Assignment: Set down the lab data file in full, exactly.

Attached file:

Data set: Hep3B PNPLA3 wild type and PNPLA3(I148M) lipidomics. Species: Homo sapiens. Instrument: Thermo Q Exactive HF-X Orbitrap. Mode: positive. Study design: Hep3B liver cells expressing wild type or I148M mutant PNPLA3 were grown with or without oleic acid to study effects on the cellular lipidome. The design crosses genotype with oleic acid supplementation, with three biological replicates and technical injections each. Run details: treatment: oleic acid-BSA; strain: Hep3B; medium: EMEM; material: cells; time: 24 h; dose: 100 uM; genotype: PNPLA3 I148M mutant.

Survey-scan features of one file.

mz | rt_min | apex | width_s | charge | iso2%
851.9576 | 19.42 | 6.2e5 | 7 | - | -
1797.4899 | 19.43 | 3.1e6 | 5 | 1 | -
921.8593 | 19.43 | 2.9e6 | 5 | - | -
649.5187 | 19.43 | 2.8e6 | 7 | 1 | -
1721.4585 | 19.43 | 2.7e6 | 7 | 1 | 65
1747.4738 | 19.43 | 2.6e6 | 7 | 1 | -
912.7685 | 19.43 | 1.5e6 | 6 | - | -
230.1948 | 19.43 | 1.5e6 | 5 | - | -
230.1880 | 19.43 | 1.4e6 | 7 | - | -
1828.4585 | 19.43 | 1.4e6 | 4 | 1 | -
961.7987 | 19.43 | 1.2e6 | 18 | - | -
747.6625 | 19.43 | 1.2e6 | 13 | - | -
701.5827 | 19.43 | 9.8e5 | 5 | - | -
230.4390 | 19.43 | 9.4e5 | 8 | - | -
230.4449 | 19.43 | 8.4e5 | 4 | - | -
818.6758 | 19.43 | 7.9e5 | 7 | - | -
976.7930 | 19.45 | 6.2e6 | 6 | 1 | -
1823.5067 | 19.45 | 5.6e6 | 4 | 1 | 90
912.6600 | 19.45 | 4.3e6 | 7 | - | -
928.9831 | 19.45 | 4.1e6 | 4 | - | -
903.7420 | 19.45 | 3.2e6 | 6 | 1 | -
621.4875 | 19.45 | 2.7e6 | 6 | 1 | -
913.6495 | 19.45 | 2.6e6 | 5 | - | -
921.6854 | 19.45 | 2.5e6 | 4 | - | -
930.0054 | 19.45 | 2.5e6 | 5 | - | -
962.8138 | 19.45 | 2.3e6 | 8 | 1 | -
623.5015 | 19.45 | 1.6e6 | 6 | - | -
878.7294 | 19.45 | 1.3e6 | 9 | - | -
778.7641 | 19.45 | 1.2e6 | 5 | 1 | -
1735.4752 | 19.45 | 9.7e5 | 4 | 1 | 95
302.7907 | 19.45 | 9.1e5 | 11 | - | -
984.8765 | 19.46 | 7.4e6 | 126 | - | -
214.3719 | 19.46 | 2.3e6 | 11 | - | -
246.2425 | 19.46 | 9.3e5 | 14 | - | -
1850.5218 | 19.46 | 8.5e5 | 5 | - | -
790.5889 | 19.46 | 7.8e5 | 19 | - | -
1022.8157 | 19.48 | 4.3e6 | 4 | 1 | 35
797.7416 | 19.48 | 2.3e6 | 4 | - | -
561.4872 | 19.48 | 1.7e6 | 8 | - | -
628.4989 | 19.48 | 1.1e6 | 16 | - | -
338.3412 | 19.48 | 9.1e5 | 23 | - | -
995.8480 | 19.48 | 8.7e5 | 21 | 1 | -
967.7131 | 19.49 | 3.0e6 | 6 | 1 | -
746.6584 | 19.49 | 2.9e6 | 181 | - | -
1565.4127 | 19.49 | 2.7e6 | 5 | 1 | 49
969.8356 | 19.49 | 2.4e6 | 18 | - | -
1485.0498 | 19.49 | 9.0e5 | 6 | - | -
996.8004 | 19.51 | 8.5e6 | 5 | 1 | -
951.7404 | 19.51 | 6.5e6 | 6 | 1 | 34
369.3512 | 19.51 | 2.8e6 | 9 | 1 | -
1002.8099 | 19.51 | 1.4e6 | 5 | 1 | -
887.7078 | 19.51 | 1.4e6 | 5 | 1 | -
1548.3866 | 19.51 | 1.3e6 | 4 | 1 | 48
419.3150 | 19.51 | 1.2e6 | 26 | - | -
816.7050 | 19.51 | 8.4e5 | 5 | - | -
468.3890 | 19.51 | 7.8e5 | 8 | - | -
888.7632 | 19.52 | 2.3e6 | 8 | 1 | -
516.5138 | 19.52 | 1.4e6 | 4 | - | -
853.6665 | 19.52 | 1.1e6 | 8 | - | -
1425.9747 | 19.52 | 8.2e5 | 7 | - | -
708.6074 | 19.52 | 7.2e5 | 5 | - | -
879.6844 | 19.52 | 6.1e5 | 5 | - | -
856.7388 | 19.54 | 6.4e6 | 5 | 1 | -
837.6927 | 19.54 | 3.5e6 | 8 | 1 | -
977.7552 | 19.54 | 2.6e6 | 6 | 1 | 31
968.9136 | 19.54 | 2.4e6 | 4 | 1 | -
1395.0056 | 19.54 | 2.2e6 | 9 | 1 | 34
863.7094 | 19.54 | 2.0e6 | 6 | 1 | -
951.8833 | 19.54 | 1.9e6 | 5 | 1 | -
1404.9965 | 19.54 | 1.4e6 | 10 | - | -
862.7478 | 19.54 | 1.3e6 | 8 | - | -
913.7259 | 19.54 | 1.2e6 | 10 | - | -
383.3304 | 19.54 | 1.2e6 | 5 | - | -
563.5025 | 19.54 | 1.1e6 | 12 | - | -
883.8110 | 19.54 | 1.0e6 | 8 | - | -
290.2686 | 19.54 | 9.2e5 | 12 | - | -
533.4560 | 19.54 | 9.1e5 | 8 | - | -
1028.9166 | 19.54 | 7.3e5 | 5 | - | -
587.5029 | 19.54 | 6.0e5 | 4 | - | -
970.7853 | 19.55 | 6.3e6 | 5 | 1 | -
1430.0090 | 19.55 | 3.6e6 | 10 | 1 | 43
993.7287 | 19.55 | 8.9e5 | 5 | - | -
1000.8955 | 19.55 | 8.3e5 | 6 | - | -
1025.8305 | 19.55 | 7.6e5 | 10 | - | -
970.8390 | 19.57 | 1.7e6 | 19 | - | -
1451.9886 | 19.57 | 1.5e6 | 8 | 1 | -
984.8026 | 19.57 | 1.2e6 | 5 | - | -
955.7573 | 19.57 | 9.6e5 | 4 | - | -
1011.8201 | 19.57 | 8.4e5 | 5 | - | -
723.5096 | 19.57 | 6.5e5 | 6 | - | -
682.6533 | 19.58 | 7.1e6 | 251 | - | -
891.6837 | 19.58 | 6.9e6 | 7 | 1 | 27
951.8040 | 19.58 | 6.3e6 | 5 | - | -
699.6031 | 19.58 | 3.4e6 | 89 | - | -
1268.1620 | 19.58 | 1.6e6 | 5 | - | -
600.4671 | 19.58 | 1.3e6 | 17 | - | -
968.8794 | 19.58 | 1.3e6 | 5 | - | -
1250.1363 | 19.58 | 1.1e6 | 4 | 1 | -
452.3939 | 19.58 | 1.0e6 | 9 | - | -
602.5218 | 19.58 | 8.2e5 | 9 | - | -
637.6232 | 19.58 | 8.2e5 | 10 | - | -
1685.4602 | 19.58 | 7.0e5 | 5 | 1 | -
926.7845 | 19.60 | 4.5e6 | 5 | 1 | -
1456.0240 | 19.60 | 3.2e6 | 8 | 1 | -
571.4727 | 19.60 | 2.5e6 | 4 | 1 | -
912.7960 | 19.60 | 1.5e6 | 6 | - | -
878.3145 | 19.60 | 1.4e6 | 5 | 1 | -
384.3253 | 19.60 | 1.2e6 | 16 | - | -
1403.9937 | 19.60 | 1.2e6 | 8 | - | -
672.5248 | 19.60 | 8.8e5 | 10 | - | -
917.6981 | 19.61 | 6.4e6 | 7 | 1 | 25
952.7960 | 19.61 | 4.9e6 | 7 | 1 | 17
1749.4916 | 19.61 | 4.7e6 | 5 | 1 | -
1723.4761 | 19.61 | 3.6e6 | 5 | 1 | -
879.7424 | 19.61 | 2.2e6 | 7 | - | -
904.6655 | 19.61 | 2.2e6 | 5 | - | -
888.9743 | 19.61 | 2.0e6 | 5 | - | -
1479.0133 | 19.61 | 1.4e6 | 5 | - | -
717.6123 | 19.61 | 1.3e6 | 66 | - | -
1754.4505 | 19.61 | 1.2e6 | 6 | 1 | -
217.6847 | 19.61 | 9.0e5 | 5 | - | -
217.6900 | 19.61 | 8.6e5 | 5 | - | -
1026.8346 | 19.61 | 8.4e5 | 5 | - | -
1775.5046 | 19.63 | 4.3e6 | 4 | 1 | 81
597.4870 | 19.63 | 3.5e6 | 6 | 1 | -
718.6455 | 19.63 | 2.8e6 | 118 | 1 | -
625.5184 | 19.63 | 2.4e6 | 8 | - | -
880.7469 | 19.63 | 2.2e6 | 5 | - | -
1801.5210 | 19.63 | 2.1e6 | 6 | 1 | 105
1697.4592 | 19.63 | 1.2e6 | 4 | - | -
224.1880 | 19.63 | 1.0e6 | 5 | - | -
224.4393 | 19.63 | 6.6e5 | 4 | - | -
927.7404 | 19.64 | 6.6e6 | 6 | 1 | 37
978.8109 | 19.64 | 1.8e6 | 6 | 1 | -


Data set: Hep3B PNPLA3 wild type and PNPLA3(I148M) lipidomics. Species: Homo sapiens. Instrument: Thermo Q Exactive HF-X Orbitrap. Mode: positive. Study design: Hep3B liver cells expressing wild type or I148M mutant PNPLA3 were grown with or without oleic acid to study effects on the cellular lipidome. The design crosses genotype with oleic acid supplementation, with three biological replicates and technical injections each. Run details: treatment: oleic acid-BSA; strain: Hep3B; medium: EMEM; material: cells; time: 24 h; dose: 100 uM; genotype: PNPLA3 I148M mutant.

Survey-scan features of one file.

mz | rt_min | apex | width_s | charge | iso2%
851.9576 | 19.42 | 6.2e5 | 7 | - | -
1797.4899 | 19.43 | 3.1e6 | 5 | 1 | -
921.8593 | 19.43 | 2.9e6 | 5 | - | -
649.5187 | 19.43 | 2.8e6 | 7 | 1 | -
1721.4585 | 19.43 | 2.7e6 | 7 | 1 | 65
1747.4738 | 19.43 | 2.6e6 | 7 | 1 | -
912.7685 | 19.43 | 1.5e6 | 6 | - | -
230.1948 | 19.43 | 1.5e6 | 5 | - | -
230.1880 | 19.43 | 1.4e6 | 7 | - | -
1828.4585 | 19.43 | 1.4e6 | 4 | 1 | -
961.7987 | 19.43 | 1.2e6 | 18 | - | -
747.6625 | 19.43 | 1.2e6 | 13 | - | -
701.5827 | 19.43 | 9.8e5 | 5 | - | -
230.4390 | 19.43 | 9.4e5 | 8 | - | -
230.4449 | 19.43 | 8.4e5 | 4 | - | -
818.6758 | 19.43 | 7.9e5 | 7 | - | -
976.7930 | 19.45 | 6.2e6 | 6 | 1 | -
1823.5067 | 19.45 | 5.6e6 | 4 | 1 | 90
912.6600 | 19.45 | 4.3e6 | 7 | - | -
928.9831 | 19.45 | 4.1e6 | 4 | - | -
903.7420 | 19.45 | 3.2e6 | 6 | 1 | -
621.4875 | 19.45 | 2.7e6 | 6 | 1 | -
913.6495 | 19.45 | 2.6e6 | 5 | - | -
921.6854 | 19.45 | 2.5e6 | 4 | - | -
930.0054 | 19.45 | 2.5e6 | 5 | - | -
962.8138 | 19.45 | 2.3e6 | 8 | 1 | -
623.5015 | 19.45 | 1.6e6 | 6 | - | -
878.7294 | 19.45 | 1.3e6 | 9 | - | -
778.7641 | 19.45 | 1.2e6 | 5 | 1 | -
1735.4752 | 19.45 | 9.7e5 | 4 | 1 | 95
302.7907 | 19.45 | 9.1e5 | 11 | - | -
984.8765 | 19.46 | 7.4e6 | 126 | - | -
214.3719 | 19.46 | 2.3e6 | 11 | - | -
246.2425 | 19.46 | 9.3e5 | 14 | - | -
1850.5218 | 19.46 | 8.5e5 | 5 | - | -
790.5889 | 19.46 | 7.8e5 | 19 | - | -
1022.8157 | 19.48 | 4.3e6 | 4 | 1 | 35
797.7416 | 19.48 | 2.3e6 | 4 | - | -
561.4872 | 19.48 | 1.7e6 | 8 | - | -
628.4989 | 19.48 | 1.1e6 | 16 | - | -
338.3412 | 19.48 | 9.1e5 | 23 | - | -
995.8480 | 19.48 | 8.7e5 | 21 | 1 | -
967.7131 | 19.49 | 3.0e6 | 6 | 1 | -
746.6584 | 19.49 | 2.9e6 | 181 | - | -
1565.4127 | 19.49 | 2.7e6 | 5 | 1 | 49
969.8356 | 19.49 | 2.4e6 | 18 | - | -
1485.0498 | 19.49 | 9.0e5 | 6 | - | -
996.8004 | 19.51 | 8.5e6 | 5 | 1 | -
951.7404 | 19.51 | 6.5e6 | 6 | 1 | 34
369.3512 | 19.51 | 2.8e6 | 9 | 1 | -
1002.8099 | 19.51 | 1.4e6 | 5 | 1 | -
887.7078 | 19.51 | 1.4e6 | 5 | 1 | -
1548.3866 | 19.51 | 1.3e6 | 4 | 1 | 48
419.3150 | 19.51 | 1.2e6 | 26 | - | -
816.7050 | 19.51 | 8.4e5 | 5 | - | -
468.3890 | 19.51 | 7.8e5 | 8 | - | -
888.7632 | 19.52 | 2.3e6 | 8 | 1 | -
516.5138 | 19.52 | 1.4e6 | 4 | - | -
853.6665 | 19.52 | 1.1e6 | 8 | - | -
1425.9747 | 19.52 | 8.2e5 | 7 | - | -
708.6074 | 19.52 | 7.2e5 | 5 | - | -
879.6844 | 19.52 | 6.1e5 | 5 | - | -
856.7388 | 19.54 | 6.4e6 | 5 | 1 | -
837.6927 | 19.54 | 3.5e6 | 8 | 1 | -
977.7552 | 19.54 | 2.6e6 | 6 | 1 | 31
968.9136 | 19.54 | 2.4e6 | 4 | 1 | -
1395.0056 | 19.54 | 2.2e6 | 9 | 1 | 34
863.7094 | 19.54 | 2.0e6 | 6 | 1 | -
951.8833 | 19.54 | 1.9e6 | 5 | 1 | -
1404.9965 | 19.54 | 1.4e6 | 10 | - | -
862.7478 | 19.54 | 1.3e6 | 8 | - | -
913.7259 | 19.54 | 1.2e6 | 10 | - | -
383.3304 | 19.54 | 1.2e6 | 5 | - | -
563.5025 | 19.54 | 1.1e6 | 12 | - | -
883.8110 | 19.54 | 1.0e6 | 8 | - | -
290.2686 | 19.54 | 9.2e5 | 12 | - | -
533.4560 | 19.54 | 9.1e5 | 8 | - | -
1028.9166 | 19.54 | 7.3e5 | 5 | - | -
587.5029 | 19.54 | 6.0e5 | 4 | - | -
970.7853 | 19.55 | 6.3e6 | 5 | 1 | -
1430.0090 | 19.55 | 3.6e6 | 10 | 1 | 43
993.7287 | 19.55 | 8.9e5 | 5 | - | -
1000.8955 | 19.55 | 8.3e5 | 6 | - | -
1025.8305 | 19.55 | 7.6e5 | 10 | - | -
970.8390 | 19.57 | 1.7e6 | 19 | - | -
1451.9886 | 19.57 | 1.5e6 | 8 | 1 | -
984.8026 | 19.57 | 1.2e6 | 5 | - | -
955.7573 | 19.57 | 9.6e5 | 4 | - | -
1011.8201 | 19.57 | 8.4e5 | 5 | - | -
723.5096 | 19.57 | 6.5e5 | 6 | - | -
682.6533 | 19.58 | 7.1e6 | 251 | - | -
891.6837 | 19.58 | 6.9e6 | 7 | 1 | 27
951.8040 | 19.58 | 6.3e6 | 5 | - | -
699.6031 | 19.58 | 3.4e6 | 89 | - | -
1268.1620 | 19.58 | 1.6e6 | 5 | - | -
600.4671 | 19.58 | 1.3e6 | 17 | - | -
968.8794 | 19.58 | 1.3e6 | 5 | - | -
1250.1363 | 19.58 | 1.1e6 | 4 | 1 | -
452.3939 | 19.58 | 1.0e6 | 9 | - | -
602.5218 | 19.58 | 8.2e5 | 9 | - | -
637.6232 | 19.58 | 8.2e5 | 10 | - | -
1685.4602 | 19.58 | 7.0e5 | 5 | 1 | -
926.7845 | 19.60 | 4.5e6 | 5 | 1 | -
1456.0240 | 19.60 | 3.2e6 | 8 | 1 | -
571.4727 | 19.60 | 2.5e6 | 4 | 1 | -
912.7960 | 19.60 | 1.5e6 | 6 | - | -
878.3145 | 19.60 | 1.4e6 | 5 | 1 | -
384.3253 | 19.60 | 1.2e6 | 16 | - | -
1403.9937 | 19.60 | 1.2e6 | 8 | - | -
672.5248 | 19.60 | 8.8e5 | 10 | - | -
917.6981 | 19.61 | 6.4e6 | 7 | 1 | 25
952.7960 | 19.61 | 4.9e6 | 7 | 1 | 17
1749.4916 | 19.61 | 4.7e6 | 5 | 1 | -
1723.4761 | 19.61 | 3.6e6 | 5 | 1 | -
879.7424 | 19.61 | 2.2e6 | 7 | - | -
904.6655 | 19.61 | 2.2e6 | 5 | - | -
888.9743 | 19.61 | 2.0e6 | 5 | - | -
1479.0133 | 19.61 | 1.4e6 | 5 | - | -
717.6123 | 19.61 | 1.3e6 | 66 | - | -
1754.4505 | 19.61 | 1.2e6 | 6 | 1 | -
217.6847 | 19.61 | 9.0e5 | 5 | - | -
217.6900 | 19.61 | 8.6e5 | 5 | - | -
1026.8346 | 19.61 | 8.4e5 | 5 | - | -
1775.5046 | 19.63 | 4.3e6 | 4 | 1 | 81
597.4870 | 19.63 | 3.5e6 | 6 | 1 | -
718.6455 | 19.63 | 2.8e6 | 118 | 1 | -
625.5184 | 19.63 | 2.4e6 | 8 | - | -
880.7469 | 19.63 | 2.2e6 | 5 | - | -
1801.5210 | 19.63 | 2.1e6 | 6 | 1 | 105
1697.4592 | 19.63 | 1.2e6 | 4 | - | -
224.1880 | 19.63 | 1.0e6 | 5 | - | -
224.4393 | 19.63 | 6.6e5 | 4 | - | -
927.7404 | 19.64 | 6.6e6 | 6 | 1 | 37
978.8109 | 19.64 | 1.8e6 | 6 | 1 | -